instructing people each time a new type of activity is
to begin.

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Disadvantages of fixed position layout

Since the same workers are involved in more


operations, skilled and versatile workers are
required. The necessary combination of skills may
be difficult to find and high pay levels may be
necessary.
Movement of people and equipment to and from
the work site may be expensive.
Equipment utilization may be low because the
equipment may be left at a location where it will
be needed again in a few days rather than moved
to another location where it would be productive.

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Cellular / Group Technology Layout

Definition of Group Technology


Group technology is the technique
of identifying and bringing together
related or similar parts in a
production process in order to
utilize the inherent economy of flow
production methods.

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Group Technology layout is also called manufacturing


cellular layout.
Example:

A plant producing 10,000 part numbers may be able to


group the parts into 50 or 60 families. Each family
would possess similar design and manufacturing
characteristics.
Hence, the processing of each member of a given family
would be similar, and this results in manufacturing
efficiencies in the form of:

Reduced set-up,
Lower in-process inventories,
Better scheduling,
Improved tool control,
Standard process plan.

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Concept

Many problems are similar, by grouping


similar problems, a single solution can be
found to a set of problems, thus saving time
and effort.
A manufacturing philosophy in which similar
parts are identified and grouped together to
take advantage of their similarities in design
and manufacturing.
A technique for identifying and bringing
together related or similar components in
order to take advantage of their similarities
in the production process.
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Manufacturing Cell

Cellular manufacturing is the physical division of the


manufacturing facilities into production cells.

Each cell is designed to produce a part family. A part family


is a set of parts that require similar machinery, tooling,
machine operations, and/or jigs and fixtures.
The parts within the family normally go from raw material to
finished parts within a single cell.

Justification

Cellular manufacturing directs its effort by organizing the


plant layout according to work cell, rather than functions. A
work cell is a unit that includes all of the machines required
to produce a family of parts.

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Parts Families

A family of
similar parts

A family of related
grocery items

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Revised Cellular Layout


Assembly
8

10

12
11

Cell 1

Cell 2

Cell 3
7

A B C
Raw materials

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Revised Cellular Layout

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Direction of part movement within cell

A Manufacturing Cell
with Worker Paths

HM

Source: J.T. Black, Cellular Manufacturing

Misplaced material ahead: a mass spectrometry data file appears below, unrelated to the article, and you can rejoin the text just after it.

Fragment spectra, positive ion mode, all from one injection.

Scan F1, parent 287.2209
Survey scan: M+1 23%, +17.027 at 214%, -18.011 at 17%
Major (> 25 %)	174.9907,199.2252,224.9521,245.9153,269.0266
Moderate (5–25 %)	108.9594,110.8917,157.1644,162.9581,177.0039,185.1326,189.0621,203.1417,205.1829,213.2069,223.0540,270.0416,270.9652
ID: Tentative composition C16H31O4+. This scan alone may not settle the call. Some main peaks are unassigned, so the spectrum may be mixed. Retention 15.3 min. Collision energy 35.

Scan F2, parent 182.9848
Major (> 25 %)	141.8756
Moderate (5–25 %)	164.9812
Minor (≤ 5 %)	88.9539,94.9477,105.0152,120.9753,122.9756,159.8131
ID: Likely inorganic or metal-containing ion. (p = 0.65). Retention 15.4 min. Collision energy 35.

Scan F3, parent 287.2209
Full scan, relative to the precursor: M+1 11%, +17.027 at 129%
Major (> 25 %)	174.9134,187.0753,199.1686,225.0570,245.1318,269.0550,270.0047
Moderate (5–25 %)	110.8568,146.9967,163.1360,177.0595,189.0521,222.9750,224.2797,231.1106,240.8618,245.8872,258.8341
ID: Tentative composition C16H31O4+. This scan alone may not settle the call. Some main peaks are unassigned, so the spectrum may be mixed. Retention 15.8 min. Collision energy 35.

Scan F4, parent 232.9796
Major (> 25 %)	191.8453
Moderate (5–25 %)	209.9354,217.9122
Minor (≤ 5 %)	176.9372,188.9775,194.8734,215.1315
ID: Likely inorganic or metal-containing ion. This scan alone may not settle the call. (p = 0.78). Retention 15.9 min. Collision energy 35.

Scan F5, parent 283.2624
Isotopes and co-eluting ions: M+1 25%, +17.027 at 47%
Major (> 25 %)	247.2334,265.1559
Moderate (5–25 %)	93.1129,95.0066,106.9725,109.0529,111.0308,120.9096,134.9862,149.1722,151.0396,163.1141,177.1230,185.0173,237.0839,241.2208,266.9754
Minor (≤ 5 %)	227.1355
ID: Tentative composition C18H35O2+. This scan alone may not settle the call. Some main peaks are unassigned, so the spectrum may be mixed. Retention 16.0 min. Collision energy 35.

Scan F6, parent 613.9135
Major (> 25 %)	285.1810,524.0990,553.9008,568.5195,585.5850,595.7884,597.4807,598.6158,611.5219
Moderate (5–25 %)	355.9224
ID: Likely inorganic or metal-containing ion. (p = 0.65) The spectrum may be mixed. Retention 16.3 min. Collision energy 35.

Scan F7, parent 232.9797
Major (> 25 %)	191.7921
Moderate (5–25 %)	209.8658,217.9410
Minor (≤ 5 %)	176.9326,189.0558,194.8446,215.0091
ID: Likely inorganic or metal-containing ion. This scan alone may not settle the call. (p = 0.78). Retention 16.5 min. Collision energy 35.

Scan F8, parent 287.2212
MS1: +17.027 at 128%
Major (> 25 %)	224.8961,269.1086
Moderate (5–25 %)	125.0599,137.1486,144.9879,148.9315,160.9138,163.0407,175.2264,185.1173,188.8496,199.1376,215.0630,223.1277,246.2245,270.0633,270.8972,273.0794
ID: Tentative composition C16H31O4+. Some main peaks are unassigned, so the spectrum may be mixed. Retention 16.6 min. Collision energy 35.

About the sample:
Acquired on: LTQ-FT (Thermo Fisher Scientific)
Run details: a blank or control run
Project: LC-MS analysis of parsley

Systems Reduce Setup Time, Make Small Lot
Production Economical. Industrial
Engineering.

VM
Worker 3

VM
L
Paths of three
workers moving
within cell
Material
movement

Worker 2

Key:
S
L
HM
VM
G

Final
inspection

= Saw
= Lathe
= Horizontal milling
machine
= Vertical milling machine
= Grinder

Worker 1

In

Finished
part

Out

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Automated Manufacturing Cell

Source: J. T. Black, Cellular


Manufacturing Systems Reduce Setup
Time, Make Small Lot
Production Economical. Industrial
Engineering (November 1983)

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Advantages/Disadvantages

Advantages
Implied

reduction of necessary control


Reduced material handling
Reduced set-up time
Reduced tooling
Reduced in-process inventory
Reduced expediting/movement
Increase operator expertise
Improved human relations.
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Disadvantages

Inadequate part families


Poorly balanced cells
Expanded training and scheduling
of workers
Increased capital investment

Implementation Issues

Reorganization - machine layout need


reorganization every so often.
Work cell supervision - supervisors must be expert
in several field (milling, turning, grinding, etc.)
represented in the cell.
Shop floor control / production planning - cell
concept leads to unbalanced workload on
machines.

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Comparison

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Computerized layout solutions

CRAFT

CORELAP

Computerized Relationship Layout Planning

PROMODEL and EXTEND

Computerized Relative Allocation of Facilities


Technique

visual feedback
allow user to quickly test a variety of scenarios

Three-D modeling and CAD

integrated layout analysis


available in VisFactory and similar software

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Designing Service Layouts

Must be both attractive and functional


Types

Free flow layouts


encourage browsing, increase impulse purchasing,
are flexible and visually appealing
Grid layouts
encourage customer familiarity, are low cost, easy
to clean and secure, and good for repeat
customers
Loop and Spine layouts
both increase customer sightlines and exposure to
products, while encouraging customer to circulate
through the entire store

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Types of Store Layouts